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Mediterranean diet promotes gut bacteria linked to ‘healthy ageing’ in older people

18 Feb 2020
Dr Tarini Ghosh, Ms Marta Neto and Prof Paul W. O’Toole of APC Microbiome Ireland and School of Microbiology University College Cork. (Picture: Tomás Tyner).

Eating a Mediterranean diet for a year boosts the types of gut bacteria linked to ‘healthy’ ageing, while reducing those associated with harmful inflammation in older people, according to a five-country study by APC Microbiome Ireland, a Science Foundation Ireland Research Centre at University College Cork.

As ageing is associated with deteriorating bodily functions and increasing inflammation, both of which herald the onset of frailty, this diet might therefore be acting on gut bacteria to help curb the advance of physical frailty and cognitive decline in older age, suggest the researchers whose work has been published online in the journal Gut.

Previous research suggests that a poor/restrictive diet, which is common among older people, particularly those in long term residential care, reduces the range and types of bacteria (microbiome) found in the gut and helps to speed up the onset of frailty.

The researchers therefore wanted to see if a Mediterranean diet might maintain the microbiome in older people’s guts, and promote the retention or even the proliferation of bacteria associated with ‘healthy’ ageing.

They analysed the gut microbiome of 612 people aged 65 to 79, before and after 12 months of either eating their usual diet or a Mediterranean diet rich in fruits, vegetables, nuts, legumes, olive oil and fish and low in red meat and saturated fats, specially tailored to older people.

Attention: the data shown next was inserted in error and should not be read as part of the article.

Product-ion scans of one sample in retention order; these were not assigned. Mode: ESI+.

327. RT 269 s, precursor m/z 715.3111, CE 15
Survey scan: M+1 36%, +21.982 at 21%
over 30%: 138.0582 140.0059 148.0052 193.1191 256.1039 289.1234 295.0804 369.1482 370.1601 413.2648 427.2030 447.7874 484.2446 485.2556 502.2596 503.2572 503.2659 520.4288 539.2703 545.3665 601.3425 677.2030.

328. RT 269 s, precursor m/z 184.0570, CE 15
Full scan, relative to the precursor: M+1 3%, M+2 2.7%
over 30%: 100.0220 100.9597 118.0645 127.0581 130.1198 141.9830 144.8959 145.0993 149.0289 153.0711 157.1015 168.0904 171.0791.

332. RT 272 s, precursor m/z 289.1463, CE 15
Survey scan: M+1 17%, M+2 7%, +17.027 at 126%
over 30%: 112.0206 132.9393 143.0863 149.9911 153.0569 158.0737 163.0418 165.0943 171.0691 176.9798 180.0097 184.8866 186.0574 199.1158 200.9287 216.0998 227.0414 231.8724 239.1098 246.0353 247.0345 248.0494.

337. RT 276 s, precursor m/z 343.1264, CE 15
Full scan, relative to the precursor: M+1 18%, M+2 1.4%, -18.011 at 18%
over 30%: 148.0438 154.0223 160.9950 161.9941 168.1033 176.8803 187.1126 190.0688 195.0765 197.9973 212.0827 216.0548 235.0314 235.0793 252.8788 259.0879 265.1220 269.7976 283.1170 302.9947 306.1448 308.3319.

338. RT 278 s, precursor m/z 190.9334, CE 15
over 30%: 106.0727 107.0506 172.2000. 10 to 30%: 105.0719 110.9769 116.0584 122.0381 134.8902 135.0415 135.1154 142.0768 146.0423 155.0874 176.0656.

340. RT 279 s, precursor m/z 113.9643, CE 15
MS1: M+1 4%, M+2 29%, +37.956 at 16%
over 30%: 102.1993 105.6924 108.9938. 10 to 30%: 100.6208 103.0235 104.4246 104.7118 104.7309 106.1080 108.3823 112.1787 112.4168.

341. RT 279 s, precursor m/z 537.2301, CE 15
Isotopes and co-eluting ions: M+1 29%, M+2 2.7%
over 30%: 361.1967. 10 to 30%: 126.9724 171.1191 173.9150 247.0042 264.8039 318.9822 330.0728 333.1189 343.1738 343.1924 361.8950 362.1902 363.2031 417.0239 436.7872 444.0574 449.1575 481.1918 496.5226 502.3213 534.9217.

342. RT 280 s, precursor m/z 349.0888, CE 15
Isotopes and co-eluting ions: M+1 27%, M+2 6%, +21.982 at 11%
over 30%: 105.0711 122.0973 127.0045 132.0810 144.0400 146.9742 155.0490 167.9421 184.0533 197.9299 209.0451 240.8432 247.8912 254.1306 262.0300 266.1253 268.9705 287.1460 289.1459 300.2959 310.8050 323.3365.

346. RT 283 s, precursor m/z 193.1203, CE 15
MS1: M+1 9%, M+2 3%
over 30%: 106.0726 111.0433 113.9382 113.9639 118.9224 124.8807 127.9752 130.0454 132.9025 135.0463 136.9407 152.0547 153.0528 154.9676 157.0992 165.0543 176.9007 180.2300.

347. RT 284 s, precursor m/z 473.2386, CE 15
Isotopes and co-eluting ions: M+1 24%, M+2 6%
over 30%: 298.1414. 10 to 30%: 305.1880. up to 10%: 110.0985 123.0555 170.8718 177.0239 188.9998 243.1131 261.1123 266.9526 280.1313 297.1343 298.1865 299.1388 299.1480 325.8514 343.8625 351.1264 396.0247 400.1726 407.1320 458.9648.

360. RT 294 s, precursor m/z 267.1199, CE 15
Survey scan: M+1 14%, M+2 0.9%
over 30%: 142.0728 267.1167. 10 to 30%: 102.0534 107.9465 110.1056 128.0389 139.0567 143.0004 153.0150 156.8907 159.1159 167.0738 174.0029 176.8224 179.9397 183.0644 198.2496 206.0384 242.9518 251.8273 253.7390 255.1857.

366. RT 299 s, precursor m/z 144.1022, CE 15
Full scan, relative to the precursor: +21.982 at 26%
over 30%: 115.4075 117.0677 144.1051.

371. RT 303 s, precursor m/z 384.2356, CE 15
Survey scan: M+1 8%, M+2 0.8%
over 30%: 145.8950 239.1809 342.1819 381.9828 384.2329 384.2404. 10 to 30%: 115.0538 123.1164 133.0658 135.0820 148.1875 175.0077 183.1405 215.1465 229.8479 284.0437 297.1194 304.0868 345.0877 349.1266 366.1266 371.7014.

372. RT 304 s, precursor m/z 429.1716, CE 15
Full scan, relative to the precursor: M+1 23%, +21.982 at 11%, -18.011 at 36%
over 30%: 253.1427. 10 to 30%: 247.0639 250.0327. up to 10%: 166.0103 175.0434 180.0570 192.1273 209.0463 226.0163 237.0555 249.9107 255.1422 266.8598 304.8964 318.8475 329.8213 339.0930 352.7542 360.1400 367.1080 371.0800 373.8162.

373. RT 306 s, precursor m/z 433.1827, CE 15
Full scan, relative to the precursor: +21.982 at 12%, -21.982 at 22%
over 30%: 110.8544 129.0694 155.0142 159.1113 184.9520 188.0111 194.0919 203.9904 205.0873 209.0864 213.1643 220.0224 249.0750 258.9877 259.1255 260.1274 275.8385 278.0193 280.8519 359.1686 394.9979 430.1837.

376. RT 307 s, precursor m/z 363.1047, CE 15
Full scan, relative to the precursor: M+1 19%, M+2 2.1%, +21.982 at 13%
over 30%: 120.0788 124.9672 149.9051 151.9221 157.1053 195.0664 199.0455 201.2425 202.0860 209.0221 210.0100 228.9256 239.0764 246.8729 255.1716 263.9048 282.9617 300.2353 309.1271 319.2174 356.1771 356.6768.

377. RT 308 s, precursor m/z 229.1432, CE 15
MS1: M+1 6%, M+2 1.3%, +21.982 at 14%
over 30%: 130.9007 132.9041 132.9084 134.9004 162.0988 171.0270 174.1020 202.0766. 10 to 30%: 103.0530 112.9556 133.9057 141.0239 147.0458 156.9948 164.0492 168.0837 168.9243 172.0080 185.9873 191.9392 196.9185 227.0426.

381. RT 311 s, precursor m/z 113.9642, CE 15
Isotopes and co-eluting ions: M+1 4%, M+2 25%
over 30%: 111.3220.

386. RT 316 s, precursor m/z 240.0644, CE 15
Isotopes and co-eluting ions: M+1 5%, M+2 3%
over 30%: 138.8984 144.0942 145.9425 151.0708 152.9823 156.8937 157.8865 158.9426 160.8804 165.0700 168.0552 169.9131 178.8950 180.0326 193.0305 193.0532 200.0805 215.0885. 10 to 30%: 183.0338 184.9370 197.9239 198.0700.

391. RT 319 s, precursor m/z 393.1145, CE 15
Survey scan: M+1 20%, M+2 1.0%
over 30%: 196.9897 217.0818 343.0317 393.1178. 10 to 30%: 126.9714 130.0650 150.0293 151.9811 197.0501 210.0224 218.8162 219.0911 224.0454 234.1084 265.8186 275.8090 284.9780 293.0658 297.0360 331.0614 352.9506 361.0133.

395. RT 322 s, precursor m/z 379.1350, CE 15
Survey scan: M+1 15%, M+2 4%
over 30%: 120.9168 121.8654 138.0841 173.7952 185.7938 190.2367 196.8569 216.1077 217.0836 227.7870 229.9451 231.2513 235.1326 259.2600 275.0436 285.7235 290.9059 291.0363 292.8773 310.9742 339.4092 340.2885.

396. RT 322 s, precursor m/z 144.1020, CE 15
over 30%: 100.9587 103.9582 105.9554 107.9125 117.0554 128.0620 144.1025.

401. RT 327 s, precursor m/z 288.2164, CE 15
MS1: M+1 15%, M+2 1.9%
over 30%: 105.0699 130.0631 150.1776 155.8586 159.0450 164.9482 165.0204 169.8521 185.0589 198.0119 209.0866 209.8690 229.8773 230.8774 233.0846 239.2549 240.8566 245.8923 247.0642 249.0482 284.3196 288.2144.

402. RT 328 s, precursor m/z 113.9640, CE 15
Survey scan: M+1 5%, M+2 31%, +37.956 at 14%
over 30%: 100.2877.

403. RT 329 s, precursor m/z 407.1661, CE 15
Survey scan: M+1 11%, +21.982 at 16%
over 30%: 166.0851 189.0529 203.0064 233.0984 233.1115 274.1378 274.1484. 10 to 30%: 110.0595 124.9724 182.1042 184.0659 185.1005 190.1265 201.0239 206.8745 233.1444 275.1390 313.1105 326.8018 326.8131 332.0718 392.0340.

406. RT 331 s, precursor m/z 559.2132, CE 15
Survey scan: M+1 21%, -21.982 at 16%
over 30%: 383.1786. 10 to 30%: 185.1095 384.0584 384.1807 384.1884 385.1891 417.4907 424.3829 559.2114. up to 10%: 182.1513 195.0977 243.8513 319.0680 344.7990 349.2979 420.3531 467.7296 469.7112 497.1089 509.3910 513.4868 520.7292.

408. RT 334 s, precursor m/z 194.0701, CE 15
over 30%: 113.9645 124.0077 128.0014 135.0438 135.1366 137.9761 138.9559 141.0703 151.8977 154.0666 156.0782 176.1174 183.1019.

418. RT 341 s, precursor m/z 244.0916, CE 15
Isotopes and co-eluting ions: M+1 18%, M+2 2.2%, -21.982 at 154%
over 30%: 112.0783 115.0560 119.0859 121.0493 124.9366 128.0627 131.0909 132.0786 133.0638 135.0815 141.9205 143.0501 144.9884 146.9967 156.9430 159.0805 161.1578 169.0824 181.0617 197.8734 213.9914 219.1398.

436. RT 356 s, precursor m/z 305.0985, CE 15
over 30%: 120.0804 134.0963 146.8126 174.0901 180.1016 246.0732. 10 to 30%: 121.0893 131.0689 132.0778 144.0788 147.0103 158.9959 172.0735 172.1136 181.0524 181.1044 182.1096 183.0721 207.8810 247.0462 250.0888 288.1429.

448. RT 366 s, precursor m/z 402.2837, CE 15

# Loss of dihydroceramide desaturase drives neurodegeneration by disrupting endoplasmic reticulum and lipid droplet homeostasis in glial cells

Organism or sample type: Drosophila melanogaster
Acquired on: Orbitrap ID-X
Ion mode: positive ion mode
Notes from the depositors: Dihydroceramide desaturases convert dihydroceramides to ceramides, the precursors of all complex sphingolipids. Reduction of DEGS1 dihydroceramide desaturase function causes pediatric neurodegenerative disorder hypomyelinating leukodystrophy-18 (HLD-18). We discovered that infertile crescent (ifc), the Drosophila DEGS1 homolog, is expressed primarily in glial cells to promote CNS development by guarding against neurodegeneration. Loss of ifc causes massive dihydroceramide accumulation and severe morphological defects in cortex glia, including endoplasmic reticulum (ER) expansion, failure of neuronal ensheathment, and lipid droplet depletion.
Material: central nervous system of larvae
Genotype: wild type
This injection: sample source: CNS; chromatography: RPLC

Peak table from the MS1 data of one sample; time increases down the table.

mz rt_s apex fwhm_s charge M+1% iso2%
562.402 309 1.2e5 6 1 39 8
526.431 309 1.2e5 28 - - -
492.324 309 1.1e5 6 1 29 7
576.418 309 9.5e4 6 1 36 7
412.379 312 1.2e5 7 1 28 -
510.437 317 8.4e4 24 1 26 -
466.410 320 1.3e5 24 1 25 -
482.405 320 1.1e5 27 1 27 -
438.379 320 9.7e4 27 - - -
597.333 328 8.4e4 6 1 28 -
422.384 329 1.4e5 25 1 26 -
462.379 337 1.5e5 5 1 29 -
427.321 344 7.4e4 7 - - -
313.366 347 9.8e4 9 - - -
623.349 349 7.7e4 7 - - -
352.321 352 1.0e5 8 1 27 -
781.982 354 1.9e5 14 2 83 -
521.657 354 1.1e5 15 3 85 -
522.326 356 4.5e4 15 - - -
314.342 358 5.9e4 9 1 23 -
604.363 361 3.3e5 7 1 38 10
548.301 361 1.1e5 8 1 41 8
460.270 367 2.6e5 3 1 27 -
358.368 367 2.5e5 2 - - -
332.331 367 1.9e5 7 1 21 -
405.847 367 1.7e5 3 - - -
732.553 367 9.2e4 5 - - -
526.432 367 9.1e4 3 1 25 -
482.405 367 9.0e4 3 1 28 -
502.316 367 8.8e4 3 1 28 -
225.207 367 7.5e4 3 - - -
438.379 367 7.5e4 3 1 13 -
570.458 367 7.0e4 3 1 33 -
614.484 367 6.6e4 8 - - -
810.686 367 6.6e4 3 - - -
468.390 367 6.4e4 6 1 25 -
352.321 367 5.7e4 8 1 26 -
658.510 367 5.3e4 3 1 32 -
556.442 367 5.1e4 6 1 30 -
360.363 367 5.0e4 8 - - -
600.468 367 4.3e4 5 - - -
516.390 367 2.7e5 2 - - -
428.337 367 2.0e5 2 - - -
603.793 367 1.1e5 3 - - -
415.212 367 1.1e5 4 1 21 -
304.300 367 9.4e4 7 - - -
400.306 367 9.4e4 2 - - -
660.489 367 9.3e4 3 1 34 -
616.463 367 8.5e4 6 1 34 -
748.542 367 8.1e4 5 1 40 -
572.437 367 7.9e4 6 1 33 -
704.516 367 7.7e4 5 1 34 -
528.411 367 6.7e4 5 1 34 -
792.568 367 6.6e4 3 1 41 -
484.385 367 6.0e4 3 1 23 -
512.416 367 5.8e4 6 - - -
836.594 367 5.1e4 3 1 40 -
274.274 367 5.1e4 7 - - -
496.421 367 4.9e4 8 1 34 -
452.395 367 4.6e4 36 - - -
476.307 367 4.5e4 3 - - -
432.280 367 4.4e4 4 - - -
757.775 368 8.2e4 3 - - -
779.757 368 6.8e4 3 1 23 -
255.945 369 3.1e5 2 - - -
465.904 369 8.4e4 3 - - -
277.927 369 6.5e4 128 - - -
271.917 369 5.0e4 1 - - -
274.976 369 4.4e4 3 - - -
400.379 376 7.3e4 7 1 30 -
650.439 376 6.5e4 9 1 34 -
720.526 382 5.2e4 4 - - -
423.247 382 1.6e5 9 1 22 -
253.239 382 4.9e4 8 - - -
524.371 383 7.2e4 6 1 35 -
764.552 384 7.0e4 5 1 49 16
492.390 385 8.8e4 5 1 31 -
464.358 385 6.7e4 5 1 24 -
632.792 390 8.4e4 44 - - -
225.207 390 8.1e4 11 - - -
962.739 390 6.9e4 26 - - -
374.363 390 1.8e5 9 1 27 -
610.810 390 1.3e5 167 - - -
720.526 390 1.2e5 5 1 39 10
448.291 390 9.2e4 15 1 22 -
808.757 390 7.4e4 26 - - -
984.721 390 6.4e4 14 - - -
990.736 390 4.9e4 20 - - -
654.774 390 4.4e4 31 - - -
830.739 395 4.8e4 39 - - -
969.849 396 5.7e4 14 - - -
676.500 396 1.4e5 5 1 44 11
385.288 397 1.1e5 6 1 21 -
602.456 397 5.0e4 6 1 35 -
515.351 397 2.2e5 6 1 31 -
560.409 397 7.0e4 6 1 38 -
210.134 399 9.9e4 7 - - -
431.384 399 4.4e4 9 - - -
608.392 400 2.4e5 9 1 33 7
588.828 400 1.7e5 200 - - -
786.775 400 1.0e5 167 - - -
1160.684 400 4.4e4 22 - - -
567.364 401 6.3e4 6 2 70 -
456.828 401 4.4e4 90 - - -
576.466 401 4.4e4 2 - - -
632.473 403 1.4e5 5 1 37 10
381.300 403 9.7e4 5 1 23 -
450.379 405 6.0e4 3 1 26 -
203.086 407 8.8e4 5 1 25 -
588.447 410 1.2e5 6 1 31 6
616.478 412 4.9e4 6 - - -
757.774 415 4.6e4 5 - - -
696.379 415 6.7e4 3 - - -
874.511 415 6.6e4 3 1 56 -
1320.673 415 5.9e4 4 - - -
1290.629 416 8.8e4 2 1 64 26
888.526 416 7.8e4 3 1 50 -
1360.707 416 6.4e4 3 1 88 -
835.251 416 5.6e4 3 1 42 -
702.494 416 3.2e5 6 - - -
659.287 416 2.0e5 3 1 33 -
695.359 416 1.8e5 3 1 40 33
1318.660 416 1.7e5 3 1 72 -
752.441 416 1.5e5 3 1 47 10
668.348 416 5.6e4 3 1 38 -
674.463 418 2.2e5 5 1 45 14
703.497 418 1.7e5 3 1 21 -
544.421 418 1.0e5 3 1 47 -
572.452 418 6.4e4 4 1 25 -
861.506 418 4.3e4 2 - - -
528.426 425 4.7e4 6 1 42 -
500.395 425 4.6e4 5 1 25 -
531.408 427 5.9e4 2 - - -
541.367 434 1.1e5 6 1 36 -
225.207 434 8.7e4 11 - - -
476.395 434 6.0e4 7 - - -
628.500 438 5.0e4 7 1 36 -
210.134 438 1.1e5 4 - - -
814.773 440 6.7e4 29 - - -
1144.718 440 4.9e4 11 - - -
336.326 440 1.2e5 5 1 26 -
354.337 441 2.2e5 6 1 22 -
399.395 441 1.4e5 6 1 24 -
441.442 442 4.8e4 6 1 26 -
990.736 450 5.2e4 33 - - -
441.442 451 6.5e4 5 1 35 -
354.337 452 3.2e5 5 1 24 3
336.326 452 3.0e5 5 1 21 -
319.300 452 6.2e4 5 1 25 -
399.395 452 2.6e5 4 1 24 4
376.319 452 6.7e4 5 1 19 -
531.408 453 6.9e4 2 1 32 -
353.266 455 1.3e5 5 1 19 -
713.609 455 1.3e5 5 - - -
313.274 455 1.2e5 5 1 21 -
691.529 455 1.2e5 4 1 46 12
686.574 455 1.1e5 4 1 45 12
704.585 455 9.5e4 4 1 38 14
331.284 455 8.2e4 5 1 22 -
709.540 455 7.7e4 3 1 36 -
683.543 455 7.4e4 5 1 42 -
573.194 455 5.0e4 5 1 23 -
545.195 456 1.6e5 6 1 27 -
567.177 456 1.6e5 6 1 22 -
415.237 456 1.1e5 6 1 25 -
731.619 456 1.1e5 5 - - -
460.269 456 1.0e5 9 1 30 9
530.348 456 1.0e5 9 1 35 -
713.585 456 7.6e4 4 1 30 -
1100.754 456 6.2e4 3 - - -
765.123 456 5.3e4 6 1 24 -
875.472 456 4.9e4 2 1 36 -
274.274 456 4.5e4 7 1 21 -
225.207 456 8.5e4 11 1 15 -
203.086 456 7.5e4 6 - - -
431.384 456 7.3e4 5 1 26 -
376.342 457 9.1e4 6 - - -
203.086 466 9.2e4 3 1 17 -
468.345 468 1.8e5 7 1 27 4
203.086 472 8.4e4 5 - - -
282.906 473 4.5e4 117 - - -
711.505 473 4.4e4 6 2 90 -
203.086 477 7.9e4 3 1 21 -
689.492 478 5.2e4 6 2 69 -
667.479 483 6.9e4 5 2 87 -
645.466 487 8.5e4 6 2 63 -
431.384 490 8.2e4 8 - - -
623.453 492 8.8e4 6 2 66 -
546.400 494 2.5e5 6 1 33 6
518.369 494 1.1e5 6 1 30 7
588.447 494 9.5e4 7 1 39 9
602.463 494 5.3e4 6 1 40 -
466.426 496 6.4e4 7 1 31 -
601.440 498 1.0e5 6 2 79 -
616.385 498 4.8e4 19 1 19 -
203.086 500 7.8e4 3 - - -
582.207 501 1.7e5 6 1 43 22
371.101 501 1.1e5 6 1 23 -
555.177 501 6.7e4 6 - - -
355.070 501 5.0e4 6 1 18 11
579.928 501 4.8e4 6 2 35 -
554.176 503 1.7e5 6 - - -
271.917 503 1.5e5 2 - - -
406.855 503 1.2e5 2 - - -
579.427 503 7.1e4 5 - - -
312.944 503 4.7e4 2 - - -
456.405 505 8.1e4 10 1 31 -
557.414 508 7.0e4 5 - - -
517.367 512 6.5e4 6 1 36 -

The participants, who were either frail, on the verge of frailty, or not frail at the beginning of the study, lived in five different countries: France, Italy, Netherlands, Poland, and the UK.

Sticking to the Mediterranean diet for 12 months was associated with beneficial changes to the gut microbiome.

It was associated with stemming the loss of bacterial diversity; an increased abundance of the types of bacteria previously associated with several indicators of reduced frailty, such as walking speed and hand grip strength, and improved brain function, such as memory; and with reduced production of potentially harmful inflammatory chemicals.

The findings were independent of the person’s age or weight (body mass index), both of which influence the make-up of the microbiome.

While there were some differences in the make-up of a person’s gut microbiome depending on country of origin to start with, the response to the Mediterranean diet after 12 months was similar and consistent, irrespective of nationality.

 

 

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